I did not say warming was not a serious risk -- so why are you pretending otherwise .. lacking the ability to address the fact that Ocean Pollution is also a risk .. but one not being taken seriously like "global warming" ?

what part of "Not in my back yard - Dump it in the Ocean" --- is our environmental policy --- are you having trouble accepting and coming to grips with ? a policy which seeks to increase both CO2 and Ocean Pollution at the same time.
The report I linked to stated that immediate action is needed to solve the problems including:-


  • Transition rapidly from fossil fuels to renewable energy – wind, solar, tidal and geothermal power
  • Prevent mercury pollution of the oceans by eliminating coal combustion and controlling all industrial uses of mercury.
  • End plastic pollution of the oceans by reducing plastic production and imposing a global ban on production of single-use plastic.
  • Promote effective waste management and recycling
  • Reduce agricultural releases of nitrogen, phosphorus and animal waste; industrial discharges; and releases of human sewage into coastal waters.
  • Support robust monitoring of ocean pollution.
  • Extend regional and international marine pollution control programs to all countries.
  • Support research programs that increase knowledge of the extent, severity and human health impacts of ocean pollution.
  • Create, expand and safeguard Marine Protected Areas.

Do you disagree with any of these? I fully agree with you that an enforceable international treaty for curbing marine and estuarine pollution is urgently needed. I was just saying that reports like the one I linked by an international group of scientists would hopefully be a key first step towards that goal.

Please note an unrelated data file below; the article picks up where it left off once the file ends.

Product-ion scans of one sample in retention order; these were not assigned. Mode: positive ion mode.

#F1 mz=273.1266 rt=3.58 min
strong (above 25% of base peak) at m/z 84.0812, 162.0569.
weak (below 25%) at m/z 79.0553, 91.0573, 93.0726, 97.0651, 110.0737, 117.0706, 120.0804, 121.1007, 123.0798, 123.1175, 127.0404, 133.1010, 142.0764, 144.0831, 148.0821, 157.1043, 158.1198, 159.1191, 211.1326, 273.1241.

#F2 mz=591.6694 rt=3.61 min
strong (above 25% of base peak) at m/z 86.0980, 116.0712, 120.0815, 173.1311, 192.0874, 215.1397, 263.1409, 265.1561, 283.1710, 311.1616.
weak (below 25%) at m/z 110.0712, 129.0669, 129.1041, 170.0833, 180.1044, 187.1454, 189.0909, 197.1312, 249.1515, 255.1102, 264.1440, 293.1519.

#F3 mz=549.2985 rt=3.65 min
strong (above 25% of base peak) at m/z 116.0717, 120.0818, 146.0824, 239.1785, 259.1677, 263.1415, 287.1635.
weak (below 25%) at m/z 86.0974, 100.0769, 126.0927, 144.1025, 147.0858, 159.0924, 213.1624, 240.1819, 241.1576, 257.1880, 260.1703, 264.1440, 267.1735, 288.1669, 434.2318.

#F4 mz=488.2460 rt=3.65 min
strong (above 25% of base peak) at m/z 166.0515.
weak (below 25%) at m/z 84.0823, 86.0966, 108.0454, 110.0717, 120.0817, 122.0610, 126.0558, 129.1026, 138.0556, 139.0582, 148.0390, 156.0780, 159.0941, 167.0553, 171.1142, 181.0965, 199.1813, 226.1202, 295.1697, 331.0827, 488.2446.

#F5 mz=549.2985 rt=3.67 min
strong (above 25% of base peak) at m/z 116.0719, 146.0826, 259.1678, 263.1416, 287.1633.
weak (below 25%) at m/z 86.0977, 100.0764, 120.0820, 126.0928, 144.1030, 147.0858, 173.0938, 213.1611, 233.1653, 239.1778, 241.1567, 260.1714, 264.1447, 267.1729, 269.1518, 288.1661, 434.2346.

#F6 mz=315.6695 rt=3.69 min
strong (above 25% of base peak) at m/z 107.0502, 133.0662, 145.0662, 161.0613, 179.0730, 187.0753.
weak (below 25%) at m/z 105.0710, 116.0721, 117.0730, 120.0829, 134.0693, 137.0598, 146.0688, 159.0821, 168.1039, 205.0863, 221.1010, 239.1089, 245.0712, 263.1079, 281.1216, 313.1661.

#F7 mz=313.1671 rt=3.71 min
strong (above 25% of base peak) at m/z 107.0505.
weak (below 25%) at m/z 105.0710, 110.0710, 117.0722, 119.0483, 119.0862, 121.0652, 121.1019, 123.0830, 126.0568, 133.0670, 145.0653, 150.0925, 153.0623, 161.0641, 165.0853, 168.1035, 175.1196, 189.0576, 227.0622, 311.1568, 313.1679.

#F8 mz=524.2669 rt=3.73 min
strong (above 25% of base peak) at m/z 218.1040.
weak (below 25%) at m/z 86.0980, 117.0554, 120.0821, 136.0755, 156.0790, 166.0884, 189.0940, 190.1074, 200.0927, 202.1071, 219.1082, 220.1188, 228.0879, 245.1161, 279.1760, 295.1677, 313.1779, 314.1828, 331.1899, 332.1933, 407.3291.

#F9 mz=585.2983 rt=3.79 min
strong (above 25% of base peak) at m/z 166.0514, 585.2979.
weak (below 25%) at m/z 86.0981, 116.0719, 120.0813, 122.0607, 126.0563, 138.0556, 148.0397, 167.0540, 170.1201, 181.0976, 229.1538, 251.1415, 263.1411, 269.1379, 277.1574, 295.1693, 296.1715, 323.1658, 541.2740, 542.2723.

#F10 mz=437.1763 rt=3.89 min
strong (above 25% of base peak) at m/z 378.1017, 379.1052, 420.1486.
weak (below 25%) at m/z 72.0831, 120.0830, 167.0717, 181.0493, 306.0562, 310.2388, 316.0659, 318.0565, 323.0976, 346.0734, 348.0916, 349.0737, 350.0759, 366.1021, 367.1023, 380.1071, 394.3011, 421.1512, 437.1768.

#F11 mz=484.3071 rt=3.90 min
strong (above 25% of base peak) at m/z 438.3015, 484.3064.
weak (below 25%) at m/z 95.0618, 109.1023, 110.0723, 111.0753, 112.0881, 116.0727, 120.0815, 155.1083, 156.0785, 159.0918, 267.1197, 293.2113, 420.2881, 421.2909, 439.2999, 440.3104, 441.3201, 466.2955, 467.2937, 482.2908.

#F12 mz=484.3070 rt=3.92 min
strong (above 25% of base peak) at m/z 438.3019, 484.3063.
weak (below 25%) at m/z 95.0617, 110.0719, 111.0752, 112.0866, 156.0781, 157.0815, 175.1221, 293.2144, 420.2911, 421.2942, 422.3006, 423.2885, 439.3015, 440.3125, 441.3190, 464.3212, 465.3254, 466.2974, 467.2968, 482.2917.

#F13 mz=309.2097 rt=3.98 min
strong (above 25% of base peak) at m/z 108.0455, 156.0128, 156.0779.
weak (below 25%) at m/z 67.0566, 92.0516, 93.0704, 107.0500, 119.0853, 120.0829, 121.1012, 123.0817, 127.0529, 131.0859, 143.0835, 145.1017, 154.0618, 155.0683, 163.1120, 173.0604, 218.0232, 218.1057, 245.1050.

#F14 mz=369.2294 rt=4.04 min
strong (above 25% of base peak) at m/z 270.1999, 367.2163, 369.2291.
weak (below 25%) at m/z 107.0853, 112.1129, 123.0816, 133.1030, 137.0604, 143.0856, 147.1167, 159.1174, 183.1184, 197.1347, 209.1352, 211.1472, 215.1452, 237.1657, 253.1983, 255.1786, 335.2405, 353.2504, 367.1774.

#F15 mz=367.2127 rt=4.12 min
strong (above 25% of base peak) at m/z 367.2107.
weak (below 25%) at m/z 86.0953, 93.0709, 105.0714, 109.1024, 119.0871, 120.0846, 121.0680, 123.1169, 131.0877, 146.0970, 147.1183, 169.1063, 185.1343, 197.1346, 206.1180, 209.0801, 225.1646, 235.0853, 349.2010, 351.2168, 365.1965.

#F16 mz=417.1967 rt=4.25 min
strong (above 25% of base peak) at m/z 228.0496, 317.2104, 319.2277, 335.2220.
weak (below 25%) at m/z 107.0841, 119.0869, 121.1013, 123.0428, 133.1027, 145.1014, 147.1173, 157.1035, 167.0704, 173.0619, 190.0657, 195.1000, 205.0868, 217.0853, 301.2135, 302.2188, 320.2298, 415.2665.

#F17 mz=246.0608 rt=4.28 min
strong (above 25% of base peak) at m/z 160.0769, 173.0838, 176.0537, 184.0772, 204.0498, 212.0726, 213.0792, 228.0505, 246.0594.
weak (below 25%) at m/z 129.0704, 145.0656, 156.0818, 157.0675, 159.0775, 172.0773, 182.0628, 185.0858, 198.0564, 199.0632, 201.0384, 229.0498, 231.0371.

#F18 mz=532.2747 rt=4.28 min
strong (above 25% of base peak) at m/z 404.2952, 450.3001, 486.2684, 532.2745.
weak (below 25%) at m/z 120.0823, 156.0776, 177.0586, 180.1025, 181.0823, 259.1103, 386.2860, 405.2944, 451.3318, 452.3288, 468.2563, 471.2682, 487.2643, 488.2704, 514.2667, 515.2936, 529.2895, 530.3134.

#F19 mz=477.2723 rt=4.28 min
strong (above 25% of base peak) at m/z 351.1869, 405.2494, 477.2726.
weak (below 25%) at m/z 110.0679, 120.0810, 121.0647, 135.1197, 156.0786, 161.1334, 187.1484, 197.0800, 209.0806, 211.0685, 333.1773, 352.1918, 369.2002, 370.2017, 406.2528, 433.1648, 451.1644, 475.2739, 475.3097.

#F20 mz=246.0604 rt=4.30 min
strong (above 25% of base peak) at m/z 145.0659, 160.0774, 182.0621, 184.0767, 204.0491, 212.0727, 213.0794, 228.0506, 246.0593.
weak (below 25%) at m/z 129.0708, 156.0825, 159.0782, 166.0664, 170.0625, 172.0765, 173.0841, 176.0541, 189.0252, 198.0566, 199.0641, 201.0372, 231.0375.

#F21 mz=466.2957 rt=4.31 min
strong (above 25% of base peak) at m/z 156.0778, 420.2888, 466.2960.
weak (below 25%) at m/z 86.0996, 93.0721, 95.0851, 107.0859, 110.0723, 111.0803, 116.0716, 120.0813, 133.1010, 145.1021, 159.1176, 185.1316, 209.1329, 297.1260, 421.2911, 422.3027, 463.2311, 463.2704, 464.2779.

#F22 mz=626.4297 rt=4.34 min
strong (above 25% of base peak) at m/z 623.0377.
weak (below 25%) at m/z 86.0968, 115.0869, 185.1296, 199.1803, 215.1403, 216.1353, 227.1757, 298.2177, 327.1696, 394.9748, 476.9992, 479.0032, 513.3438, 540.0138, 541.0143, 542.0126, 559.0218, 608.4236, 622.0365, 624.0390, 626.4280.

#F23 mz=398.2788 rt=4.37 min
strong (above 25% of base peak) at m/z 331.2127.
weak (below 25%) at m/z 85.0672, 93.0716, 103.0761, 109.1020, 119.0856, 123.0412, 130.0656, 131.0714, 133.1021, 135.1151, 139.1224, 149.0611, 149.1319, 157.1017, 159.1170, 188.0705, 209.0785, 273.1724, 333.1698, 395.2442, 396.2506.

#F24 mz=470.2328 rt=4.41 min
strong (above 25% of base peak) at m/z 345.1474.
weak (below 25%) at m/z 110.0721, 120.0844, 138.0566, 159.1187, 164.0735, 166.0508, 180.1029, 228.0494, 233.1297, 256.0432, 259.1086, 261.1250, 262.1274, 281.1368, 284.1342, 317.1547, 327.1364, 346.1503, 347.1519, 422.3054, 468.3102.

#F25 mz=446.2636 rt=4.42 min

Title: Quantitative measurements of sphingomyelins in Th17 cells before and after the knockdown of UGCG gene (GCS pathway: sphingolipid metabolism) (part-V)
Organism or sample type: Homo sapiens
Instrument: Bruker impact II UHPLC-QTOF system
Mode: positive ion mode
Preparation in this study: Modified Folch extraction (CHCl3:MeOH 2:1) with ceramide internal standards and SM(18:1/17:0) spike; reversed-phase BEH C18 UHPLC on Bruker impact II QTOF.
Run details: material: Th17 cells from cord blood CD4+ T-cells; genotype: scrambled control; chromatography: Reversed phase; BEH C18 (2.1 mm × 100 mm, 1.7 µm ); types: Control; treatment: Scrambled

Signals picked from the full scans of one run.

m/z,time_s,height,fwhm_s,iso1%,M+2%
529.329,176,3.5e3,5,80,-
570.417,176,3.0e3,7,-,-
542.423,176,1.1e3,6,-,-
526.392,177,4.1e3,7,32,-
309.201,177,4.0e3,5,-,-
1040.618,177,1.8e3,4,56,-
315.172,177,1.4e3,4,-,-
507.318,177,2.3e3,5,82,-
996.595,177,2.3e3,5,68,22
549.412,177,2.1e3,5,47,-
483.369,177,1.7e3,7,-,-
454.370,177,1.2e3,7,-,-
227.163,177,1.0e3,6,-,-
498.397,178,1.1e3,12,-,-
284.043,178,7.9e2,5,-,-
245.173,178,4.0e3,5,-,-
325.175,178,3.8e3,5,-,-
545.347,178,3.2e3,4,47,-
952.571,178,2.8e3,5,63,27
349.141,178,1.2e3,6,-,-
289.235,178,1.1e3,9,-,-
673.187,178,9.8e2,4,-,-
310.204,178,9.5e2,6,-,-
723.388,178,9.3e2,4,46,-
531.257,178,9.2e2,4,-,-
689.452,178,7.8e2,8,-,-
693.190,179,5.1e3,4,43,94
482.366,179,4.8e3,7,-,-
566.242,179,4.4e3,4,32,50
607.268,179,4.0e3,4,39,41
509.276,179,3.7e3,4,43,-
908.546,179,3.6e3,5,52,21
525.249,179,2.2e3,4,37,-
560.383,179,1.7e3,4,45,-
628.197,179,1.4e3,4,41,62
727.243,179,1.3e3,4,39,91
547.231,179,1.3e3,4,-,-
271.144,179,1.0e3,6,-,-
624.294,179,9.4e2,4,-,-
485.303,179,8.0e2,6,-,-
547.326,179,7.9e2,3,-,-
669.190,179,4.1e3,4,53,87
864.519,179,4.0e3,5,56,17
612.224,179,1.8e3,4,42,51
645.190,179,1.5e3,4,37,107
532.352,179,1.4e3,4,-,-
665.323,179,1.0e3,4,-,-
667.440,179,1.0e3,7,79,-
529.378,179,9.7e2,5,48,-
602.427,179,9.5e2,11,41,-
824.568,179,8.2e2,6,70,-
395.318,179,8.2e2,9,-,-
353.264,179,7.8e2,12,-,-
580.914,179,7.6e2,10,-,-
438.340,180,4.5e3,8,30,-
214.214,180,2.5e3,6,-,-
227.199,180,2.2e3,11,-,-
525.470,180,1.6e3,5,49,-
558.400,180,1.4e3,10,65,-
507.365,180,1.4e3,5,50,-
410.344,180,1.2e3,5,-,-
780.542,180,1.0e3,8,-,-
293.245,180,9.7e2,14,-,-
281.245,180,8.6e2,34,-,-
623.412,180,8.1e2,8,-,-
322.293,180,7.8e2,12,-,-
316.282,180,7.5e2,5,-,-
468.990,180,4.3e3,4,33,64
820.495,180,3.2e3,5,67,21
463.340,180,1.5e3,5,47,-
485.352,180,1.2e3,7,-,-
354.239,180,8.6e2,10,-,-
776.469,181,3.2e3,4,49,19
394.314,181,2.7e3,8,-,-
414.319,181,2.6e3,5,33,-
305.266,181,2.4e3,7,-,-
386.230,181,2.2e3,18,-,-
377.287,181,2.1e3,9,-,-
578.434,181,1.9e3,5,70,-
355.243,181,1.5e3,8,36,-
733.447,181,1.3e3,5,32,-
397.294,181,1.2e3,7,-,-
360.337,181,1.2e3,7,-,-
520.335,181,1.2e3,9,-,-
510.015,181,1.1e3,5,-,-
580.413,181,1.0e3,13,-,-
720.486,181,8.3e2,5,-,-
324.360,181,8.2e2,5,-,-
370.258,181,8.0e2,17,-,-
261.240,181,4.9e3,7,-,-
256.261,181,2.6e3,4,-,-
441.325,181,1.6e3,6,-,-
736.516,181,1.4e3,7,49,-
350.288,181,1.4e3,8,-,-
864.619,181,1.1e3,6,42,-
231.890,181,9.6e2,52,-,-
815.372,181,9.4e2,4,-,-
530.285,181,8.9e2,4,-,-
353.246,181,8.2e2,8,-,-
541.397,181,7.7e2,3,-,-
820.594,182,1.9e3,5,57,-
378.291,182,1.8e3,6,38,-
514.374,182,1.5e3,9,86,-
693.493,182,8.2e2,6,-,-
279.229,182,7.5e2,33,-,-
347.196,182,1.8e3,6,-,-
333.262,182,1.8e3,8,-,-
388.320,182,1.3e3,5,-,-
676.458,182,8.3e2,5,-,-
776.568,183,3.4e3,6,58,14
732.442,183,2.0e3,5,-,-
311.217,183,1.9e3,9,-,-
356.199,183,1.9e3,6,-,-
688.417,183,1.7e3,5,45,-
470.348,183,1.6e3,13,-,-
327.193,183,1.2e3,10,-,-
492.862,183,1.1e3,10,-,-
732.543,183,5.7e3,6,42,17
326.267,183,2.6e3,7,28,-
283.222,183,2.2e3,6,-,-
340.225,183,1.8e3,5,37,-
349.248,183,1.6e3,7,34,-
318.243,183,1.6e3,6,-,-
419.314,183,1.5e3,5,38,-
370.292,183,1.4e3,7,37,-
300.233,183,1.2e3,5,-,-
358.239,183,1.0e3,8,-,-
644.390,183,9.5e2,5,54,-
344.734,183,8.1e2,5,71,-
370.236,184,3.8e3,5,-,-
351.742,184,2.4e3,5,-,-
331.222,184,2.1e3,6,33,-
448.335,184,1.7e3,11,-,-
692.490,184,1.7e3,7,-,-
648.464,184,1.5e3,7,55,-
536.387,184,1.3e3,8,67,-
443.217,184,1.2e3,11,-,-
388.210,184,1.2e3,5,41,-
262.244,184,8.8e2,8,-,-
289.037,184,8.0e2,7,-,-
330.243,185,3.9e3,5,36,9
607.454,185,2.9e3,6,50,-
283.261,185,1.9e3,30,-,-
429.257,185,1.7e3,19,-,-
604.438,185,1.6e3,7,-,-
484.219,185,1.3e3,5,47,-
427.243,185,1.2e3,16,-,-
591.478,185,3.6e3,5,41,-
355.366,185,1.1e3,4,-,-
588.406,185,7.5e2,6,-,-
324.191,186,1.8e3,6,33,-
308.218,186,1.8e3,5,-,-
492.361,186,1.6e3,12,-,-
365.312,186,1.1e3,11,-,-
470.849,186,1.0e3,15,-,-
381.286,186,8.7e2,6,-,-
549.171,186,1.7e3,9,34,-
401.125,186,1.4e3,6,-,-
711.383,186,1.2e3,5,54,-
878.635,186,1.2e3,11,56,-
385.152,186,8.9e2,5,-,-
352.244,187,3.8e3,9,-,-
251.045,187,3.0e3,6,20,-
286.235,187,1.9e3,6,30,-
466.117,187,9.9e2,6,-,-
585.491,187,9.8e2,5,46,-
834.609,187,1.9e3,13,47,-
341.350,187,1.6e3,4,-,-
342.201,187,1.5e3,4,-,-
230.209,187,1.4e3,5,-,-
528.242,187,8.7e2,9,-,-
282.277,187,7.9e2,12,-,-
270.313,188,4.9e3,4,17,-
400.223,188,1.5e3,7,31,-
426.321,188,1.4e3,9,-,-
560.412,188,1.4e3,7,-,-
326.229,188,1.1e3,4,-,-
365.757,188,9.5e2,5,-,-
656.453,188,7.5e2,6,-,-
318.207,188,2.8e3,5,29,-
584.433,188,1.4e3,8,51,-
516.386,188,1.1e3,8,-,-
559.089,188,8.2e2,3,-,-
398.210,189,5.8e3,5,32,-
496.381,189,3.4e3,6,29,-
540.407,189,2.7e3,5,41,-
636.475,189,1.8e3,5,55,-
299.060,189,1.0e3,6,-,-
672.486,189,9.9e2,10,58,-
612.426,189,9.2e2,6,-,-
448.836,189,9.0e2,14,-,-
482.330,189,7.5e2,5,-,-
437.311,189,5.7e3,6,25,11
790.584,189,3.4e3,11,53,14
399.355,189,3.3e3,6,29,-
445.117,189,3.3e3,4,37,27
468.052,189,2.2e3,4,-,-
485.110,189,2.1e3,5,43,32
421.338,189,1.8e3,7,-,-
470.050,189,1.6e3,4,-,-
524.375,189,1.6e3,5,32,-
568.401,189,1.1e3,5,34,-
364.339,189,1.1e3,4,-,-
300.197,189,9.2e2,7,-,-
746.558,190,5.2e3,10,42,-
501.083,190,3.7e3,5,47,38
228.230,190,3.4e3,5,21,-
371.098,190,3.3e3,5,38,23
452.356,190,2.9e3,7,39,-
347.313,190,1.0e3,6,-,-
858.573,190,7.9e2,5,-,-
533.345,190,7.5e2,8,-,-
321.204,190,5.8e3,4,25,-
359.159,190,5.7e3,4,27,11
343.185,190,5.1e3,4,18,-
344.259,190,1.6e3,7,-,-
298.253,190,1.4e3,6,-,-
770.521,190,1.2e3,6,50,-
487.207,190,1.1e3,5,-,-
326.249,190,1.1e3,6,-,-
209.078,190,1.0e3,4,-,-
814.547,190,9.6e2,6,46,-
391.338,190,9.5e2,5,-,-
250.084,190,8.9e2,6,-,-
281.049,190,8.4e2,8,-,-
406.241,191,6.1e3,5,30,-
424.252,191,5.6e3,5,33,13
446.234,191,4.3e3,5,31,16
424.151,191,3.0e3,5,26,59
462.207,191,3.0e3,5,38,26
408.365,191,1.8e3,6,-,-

sayak83

Veteran Member
Staff member
Premium Member
Huh. If I put a thermometer and a chunk of lead over a fire, I'd bet (my own money) the lead would melt with an observed temp. within a degree of 327.5C. What kind of climate prediction we got? Sure, you could say any prediction I suggested would be just "weather" and not climate, while any daily high above some average is tooted as proof of AGW.

That's politics. I'm into observation and analysis, not endless words.
An observation does not make a science. People from time immemorial could record when the sun is setting or rising in the given day of the year. That did not translate into the science of astronomy till we could predict the motion of the planets and the sun accurately using the geocentric model and the laws of gravity after 17th century. Same difference between merely recording when a substance melts and the science of melting.
 

Heyo

Veteran Member
While I like to think I'm important, I don't see how my nature affects the earth's temperature. Regardless of me being a bad guy, do you agree w/ the idea that the earth is 1.5C hotter than it was in 1880? Please answer w/ a "yes" or a "no".
I think I was very clear on that matter, that I follow the scientific consensus. So, it is a "yes". The only caveat is that you haven't specified a confidence interval (as I have asked you to do), so I won't agree that you have proven the scientific community wrong if you can conclusively show that it is 1.6°.

Waiting for your links to studies published in respected journals.
 

sayak83

Veteran Member
Staff member
Premium Member
Nobody would disagree w/ that. At the same time we need to agree that science requires observation and that w/o observation science is on hold.
I did not disagree with that. But I stated that the science of melting is far less well understood than the science of climate change. This I can easily show if you need me to.